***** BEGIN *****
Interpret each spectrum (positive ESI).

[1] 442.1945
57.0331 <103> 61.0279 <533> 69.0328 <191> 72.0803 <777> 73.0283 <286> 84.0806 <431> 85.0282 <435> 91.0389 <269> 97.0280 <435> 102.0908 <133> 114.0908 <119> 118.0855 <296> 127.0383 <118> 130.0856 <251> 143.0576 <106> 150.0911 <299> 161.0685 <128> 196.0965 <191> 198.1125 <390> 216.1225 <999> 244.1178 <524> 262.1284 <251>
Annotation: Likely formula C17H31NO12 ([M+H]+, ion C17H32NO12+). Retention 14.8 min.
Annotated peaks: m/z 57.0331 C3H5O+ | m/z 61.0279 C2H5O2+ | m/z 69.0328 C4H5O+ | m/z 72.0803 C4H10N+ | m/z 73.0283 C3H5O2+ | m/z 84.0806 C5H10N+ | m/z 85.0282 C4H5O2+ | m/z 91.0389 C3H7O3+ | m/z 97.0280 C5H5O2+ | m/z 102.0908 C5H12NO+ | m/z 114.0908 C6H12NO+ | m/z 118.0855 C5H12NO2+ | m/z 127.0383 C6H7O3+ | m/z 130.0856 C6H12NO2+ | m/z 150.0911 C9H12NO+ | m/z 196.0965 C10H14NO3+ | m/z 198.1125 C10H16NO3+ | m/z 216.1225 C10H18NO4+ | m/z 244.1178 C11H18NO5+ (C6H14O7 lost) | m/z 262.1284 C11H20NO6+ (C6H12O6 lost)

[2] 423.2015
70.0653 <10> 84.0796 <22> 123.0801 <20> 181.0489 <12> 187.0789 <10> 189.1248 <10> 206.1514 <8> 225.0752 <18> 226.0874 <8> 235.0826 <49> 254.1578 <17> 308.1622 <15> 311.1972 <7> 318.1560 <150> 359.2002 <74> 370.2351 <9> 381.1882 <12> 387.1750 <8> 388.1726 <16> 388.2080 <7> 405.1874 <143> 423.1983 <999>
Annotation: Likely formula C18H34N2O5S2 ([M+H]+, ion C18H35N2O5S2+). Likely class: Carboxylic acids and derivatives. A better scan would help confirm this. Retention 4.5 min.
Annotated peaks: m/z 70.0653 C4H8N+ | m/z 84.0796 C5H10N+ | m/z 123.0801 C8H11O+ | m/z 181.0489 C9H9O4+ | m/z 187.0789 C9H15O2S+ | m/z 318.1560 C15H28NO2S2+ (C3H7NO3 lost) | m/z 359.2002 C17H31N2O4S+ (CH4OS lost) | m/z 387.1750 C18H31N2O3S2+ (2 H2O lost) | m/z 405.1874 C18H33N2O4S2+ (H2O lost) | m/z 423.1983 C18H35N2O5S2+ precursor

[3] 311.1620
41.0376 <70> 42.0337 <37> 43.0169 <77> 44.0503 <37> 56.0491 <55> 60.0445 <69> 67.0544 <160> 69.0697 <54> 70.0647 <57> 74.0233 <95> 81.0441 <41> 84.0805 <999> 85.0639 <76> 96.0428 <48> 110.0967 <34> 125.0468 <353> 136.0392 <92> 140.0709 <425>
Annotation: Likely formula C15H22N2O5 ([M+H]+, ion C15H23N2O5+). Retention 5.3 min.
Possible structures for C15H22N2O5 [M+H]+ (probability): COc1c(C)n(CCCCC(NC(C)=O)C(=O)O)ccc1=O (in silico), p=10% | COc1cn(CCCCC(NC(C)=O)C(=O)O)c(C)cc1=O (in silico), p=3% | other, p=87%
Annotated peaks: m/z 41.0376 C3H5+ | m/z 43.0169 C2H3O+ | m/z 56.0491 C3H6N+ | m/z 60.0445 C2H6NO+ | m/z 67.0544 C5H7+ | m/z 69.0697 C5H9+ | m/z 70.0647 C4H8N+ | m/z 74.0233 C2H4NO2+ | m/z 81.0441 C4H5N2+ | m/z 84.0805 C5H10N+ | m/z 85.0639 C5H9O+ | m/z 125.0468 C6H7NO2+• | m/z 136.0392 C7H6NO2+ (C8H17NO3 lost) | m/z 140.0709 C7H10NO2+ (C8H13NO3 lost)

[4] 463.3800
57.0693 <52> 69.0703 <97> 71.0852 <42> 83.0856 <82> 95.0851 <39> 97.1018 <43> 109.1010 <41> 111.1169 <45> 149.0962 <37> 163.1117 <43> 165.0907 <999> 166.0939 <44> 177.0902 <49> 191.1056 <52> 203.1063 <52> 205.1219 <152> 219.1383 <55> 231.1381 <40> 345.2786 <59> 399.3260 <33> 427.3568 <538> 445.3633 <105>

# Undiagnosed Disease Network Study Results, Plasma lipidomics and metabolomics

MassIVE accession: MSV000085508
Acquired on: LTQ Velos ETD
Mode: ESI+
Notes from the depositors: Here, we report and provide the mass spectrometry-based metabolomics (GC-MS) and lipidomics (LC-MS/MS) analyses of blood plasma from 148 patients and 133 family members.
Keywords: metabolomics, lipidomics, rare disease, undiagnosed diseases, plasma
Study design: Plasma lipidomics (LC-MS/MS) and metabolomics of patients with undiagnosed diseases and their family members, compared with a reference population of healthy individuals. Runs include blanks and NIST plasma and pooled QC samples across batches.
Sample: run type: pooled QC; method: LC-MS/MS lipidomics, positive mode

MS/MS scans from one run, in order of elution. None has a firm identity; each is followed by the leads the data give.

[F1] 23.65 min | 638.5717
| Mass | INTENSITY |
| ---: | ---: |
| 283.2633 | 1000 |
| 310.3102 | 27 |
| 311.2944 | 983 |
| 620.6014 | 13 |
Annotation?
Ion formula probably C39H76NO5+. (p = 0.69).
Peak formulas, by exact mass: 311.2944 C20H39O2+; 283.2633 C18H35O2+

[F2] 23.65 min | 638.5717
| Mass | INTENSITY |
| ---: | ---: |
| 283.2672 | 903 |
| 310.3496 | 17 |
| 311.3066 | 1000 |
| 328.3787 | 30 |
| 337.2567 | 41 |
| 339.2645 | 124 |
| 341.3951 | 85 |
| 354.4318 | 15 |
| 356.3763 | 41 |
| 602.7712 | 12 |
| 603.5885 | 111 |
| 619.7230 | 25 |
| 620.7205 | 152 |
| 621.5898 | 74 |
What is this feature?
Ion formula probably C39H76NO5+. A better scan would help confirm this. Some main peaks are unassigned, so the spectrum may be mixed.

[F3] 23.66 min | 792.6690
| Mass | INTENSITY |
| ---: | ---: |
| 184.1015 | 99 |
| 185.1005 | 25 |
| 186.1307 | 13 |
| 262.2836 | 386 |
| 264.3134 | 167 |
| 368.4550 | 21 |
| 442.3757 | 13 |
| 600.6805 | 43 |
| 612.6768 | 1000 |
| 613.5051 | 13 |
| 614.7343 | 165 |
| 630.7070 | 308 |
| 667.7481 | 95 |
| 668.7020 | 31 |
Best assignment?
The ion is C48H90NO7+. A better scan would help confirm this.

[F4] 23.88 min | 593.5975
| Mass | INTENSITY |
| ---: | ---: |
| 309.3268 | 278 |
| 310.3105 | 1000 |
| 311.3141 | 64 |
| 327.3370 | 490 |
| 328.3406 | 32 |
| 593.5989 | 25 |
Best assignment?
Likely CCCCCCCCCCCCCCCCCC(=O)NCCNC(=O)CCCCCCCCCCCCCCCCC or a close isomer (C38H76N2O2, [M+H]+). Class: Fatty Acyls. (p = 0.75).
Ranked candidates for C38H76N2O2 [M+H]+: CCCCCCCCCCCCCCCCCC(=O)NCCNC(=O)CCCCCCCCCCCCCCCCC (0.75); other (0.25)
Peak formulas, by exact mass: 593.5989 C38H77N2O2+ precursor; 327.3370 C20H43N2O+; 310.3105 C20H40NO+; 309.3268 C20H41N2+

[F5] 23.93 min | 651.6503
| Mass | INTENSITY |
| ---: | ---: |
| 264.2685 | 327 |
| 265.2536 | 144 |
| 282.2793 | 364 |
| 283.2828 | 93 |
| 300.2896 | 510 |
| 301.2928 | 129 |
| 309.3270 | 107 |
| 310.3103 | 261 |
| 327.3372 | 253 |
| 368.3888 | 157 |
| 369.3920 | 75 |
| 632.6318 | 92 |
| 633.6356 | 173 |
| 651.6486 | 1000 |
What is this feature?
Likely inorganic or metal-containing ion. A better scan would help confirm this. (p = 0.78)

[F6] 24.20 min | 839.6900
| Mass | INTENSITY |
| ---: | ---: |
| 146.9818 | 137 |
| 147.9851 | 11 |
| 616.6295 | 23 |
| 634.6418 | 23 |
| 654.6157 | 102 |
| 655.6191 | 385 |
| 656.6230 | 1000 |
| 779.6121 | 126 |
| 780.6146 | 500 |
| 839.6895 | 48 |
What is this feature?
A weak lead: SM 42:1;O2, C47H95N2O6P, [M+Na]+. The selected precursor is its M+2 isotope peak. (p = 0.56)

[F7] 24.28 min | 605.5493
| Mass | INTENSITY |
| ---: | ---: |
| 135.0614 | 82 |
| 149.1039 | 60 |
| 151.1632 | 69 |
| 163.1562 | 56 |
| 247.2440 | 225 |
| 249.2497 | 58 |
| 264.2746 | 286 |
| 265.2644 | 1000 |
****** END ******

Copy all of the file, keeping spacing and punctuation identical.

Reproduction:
Interpret each spectrum (positive ESI).

[1] 442.1945
57.0331 <103> 61.0279 <533> 69.0328 <191> 72.0803 <777> 73.0283 <286> 84.0806 <431> 85.0282 <435> 91.0389 <269> 97.0280 <435> 102.0908 <133> 114.0908 <119> 118.0855 <296> 127.0383 <118> 130.0856 <251> 143.0576 <106> 150.0911 <299> 161.0685 <128> 196.0965 <191> 198.1125 <390> 216.1225 <999> 244.1178 <524> 262.1284 <251>
Annotation: Likely formula C17H31NO12 ([M+H]+, ion C17H32NO12+). Retention 14.8 min.
Annotated peaks: m/z 57.0331 C3H5O+ | m/z 61.0279 C2H5O2+ | m/z 69.0328 C4H5O+ | m/z 72.0803 C4H10N+ | m/z 73.0283 C3H5O2+ | m/z 84.0806 C5H10N+ | m/z 85.0282 C4H5O2+ | m/z 91.0389 C3H7O3+ | m/z 97.0280 C5H5O2+ | m/z 102.0908 C5H12NO+ | m/z 114.0908 C6H12NO+ | m/z 118.0855 C5H12NO2+ | m/z 127.0383 C6H7O3+ | m/z 130.0856 C6H12NO2+ | m/z 150.0911 C9H12NO+ | m/z 196.0965 C10H14NO3+ | m/z 198.1125 C10H16NO3+ | m/z 216.1225 C10H18NO4+ | m/z 244.1178 C11H18NO5+ (C6H14O7 lost) | m/z 262.1284 C11H20NO6+ (C6H12O6 lost)

[2] 423.2015
70.0653 <10> 84.0796 <22> 123.0801 <20> 181.0489 <12> 187.0789 <10> 189.1248 <10> 206.1514 <8> 225.0752 <18> 226.0874 <8> 235.0826 <49> 254.1578 <17> 308.1622 <15> 311.1972 <7> 318.1560 <150> 359.2002 <74> 370.2351 <9> 381.1882 <12> 387.1750 <8> 388.1726 <16> 388.2080 <7> 405.1874 <143> 423.1983 <999>
Annotation: Likely formula C18H34N2O5S2 ([M+H]+, ion C18H35N2O5S2+). Likely class: Carboxylic acids and derivatives. A better scan would help confirm this. Retention 4.5 min.
Annotated peaks: m/z 70.0653 C4H8N+ | m/z 84.0796 C5H10N+ | m/z 123.0801 C8H11O+ | m/z 181.0489 C9H9O4+ | m/z 187.0789 C9H15O2S+ | m/z 318.1560 C15H28NO2S2+ (C3H7NO3 lost) | m/z 359.2002 C17H31N2O4S+ (CH4OS lost) | m/z 387.1750 C18H31N2O3S2+ (2 H2O lost) | m/z 405.1874 C18H33N2O4S2+ (H2O lost) | m/z 423.1983 C18H35N2O5S2+ precursor

[3] 311.1620
41.0376 <70> 42.0337 <37> 43.0169 <77> 44.0503 <37> 56.0491 <55> 60.0445 <69> 67.0544 <160> 69.0697 <54> 70.0647 <57> 74.0233 <95> 81.0441 <41> 84.0805 <999> 85.0639 <76> 96.0428 <48> 110.0967 <34> 125.0468 <353> 136.0392 <92> 140.0709 <425>
Annotation: Likely formula C15H22N2O5 ([M+H]+, ion C15H23N2O5+). Retention 5.3 min.
Possible structures for C15H22N2O5 [M+H]+ (probability): COc1c(C)n(CCCCC(NC(C)=O)C(=O)O)ccc1=O (in silico), p=10% | COc1cn(CCCCC(NC(C)=O)C(=O)O)c(C)cc1=O (in silico), p=3% | other, p=87%
Annotated peaks: m/z 41.0376 C3H5+ | m/z 43.0169 C2H3O+ | m/z 56.0491 C3H6N+ | m/z 60.0445 C2H6NO+ | m/z 67.0544 C5H7+ | m/z 69.0697 C5H9+ | m/z 70.0647 C4H8N+ | m/z 74.0233 C2H4NO2+ | m/z 81.0441 C4H5N2+ | m/z 84.0805 C5H10N+ | m/z 85.0639 C5H9O+ | m/z 125.0468 C6H7NO2+• | m/z 136.0392 C7H6NO2+ (C8H17NO3 lost) | m/z 140.0709 C7H10NO2+ (C8H13NO3 lost)

[4] 463.3800
57.0693 <52> 69.0703 <97> 71.0852 <42> 83.0856 <82> 95.0851 <39> 97.1018 <43> 109.1010 <41> 111.1169 <45> 149.0962 <37> 163.1117 <43> 165.0907 <999> 166.0939 <44> 177.0902 <49> 191.1056 <52> 203.1063 <52> 205.1219 <152> 219.1383 <55> 231.1381 <40> 345.2786 <59> 399.3260 <33> 427.3568 <538> 445.3633 <105>

# Undiagnosed Disease Network Study Results, Plasma lipidomics and metabolomics

MassIVE accession: MSV000085508
Acquired on: LTQ Velos ETD
Mode: ESI+
Notes from the depositors: Here, we report and provide the mass spectrometry-based metabolomics (GC-MS) and lipidomics (LC-MS/MS) analyses of blood plasma from 148 patients and 133 family members.
Keywords: metabolomics, lipidomics, rare disease, undiagnosed diseases, plasma
Study design: Plasma lipidomics (LC-MS/MS) and metabolomics of patients with undiagnosed diseases and their family members, compared with a reference population of healthy individuals. Runs include blanks and NIST plasma and pooled QC samples across batches.
Sample: run type: pooled QC; method: LC-MS/MS lipidomics, positive mode

MS/MS scans from one run, in order of elution. None has a firm identity; each is followed by the leads the data give.

[F1] 23.65 min | 638.5717
| Mass | INTENSITY |
| ---: | ---: |
| 283.2633 | 1000 |
| 310.3102 | 27 |
| 311.2944 | 983 |
| 620.6014 | 13 |
Annotation?
Ion formula probably C39H76NO5+. (p = 0.69).
Peak formulas, by exact mass: 311.2944 C20H39O2+; 283.2633 C18H35O2+

[F2] 23.65 min | 638.5717
| Mass | INTENSITY |
| ---: | ---: |
| 283.2672 | 903 |
| 310.3496 | 17 |
| 311.3066 | 1000 |
| 328.3787 | 30 |
| 337.2567 | 41 |
| 339.2645 | 124 |
| 341.3951 | 85 |
| 354.4318 | 15 |
| 356.3763 | 41 |
| 602.7712 | 12 |
| 603.5885 | 111 |
| 619.7230 | 25 |
| 620.7205 | 152 |
| 621.5898 | 74 |
What is this feature?
Ion formula probably C39H76NO5+. A better scan would help confirm this. Some main peaks are unassigned, so the spectrum may be mixed.

[F3] 23.66 min | 792.6690
| Mass | INTENSITY |
| ---: | ---: |
| 184.1015 | 99 |
| 185.1005 | 25 |
| 186.1307 | 13 |
| 262.2836 | 386 |
| 264.3134 | 167 |
| 368.4550 | 21 |
| 442.3757 | 13 |
| 600.6805 | 43 |
| 612.6768 | 1000 |
| 613.5051 | 13 |
| 614.7343 | 165 |
| 630.7070 | 308 |
| 667.7481 | 95 |
| 668.7020 | 31 |
Best assignment?
The ion is C48H90NO7+. A better scan would help confirm this.

[F4] 23.88 min | 593.5975
| Mass | INTENSITY |
| ---: | ---: |
| 309.3268 | 278 |
| 310.3105 | 1000 |
| 311.3141 | 64 |
| 327.3370 | 490 |
| 328.3406 | 32 |
| 593.5989 | 25 |
Best assignment?
Likely CCCCCCCCCCCCCCCCCC(=O)NCCNC(=O)CCCCCCCCCCCCCCCCC or a close isomer (C38H76N2O2, [M+H]+). Class: Fatty Acyls. (p = 0.75).
Ranked candidates for C38H76N2O2 [M+H]+: CCCCCCCCCCCCCCCCCC(=O)NCCNC(=O)CCCCCCCCCCCCCCCCC (0.75); other (0.25)
Peak formulas, by exact mass: 593.5989 C38H77N2O2+ precursor; 327.3370 C20H43N2O+; 310.3105 C20H40NO+; 309.3268 C20H41N2+

[F5] 23.93 min | 651.6503
| Mass | INTENSITY |
| ---: | ---: |
| 264.2685 | 327 |
| 265.2536 | 144 |
| 282.2793 | 364 |
| 283.2828 | 93 |
| 300.2896 | 510 |
| 301.2928 | 129 |
| 309.3270 | 107 |
| 310.3103 | 261 |
| 327.3372 | 253 |
| 368.3888 | 157 |
| 369.3920 | 75 |
| 632.6318 | 92 |
| 633.6356 | 173 |
| 651.6486 | 1000 |
What is this feature?
Likely inorganic or metal-containing ion. A better scan would help confirm this. (p = 0.78)

[F6] 24.20 min | 839.6900
| Mass | INTENSITY |
| ---: | ---: |
| 146.9818 | 137 |
| 147.9851 | 11 |
| 616.6295 | 23 |
| 634.6418 | 23 |
| 654.6157 | 102 |
| 655.6191 | 385 |
| 656.6230 | 1000 |
| 779.6121 | 126 |
| 780.6146 | 500 |
| 839.6895 | 48 |
What is this feature?
A weak lead: SM 42:1;O2, C47H95N2O6P, [M+Na]+. The selected precursor is its M+2 isotope peak. (p = 0.56)

[F7] 24.28 min | 605.5493
| Mass | INTENSITY |
| ---: | ---: |
| 135.0614 | 82 |
| 149.1039 | 60 |
| 151.1632 | 69 |
| 163.1562 | 56 |
| 247.2440 | 225 |
| 249.2497 | 58 |
| 264.2746 | 286 |
| 265.2644 | 1000 |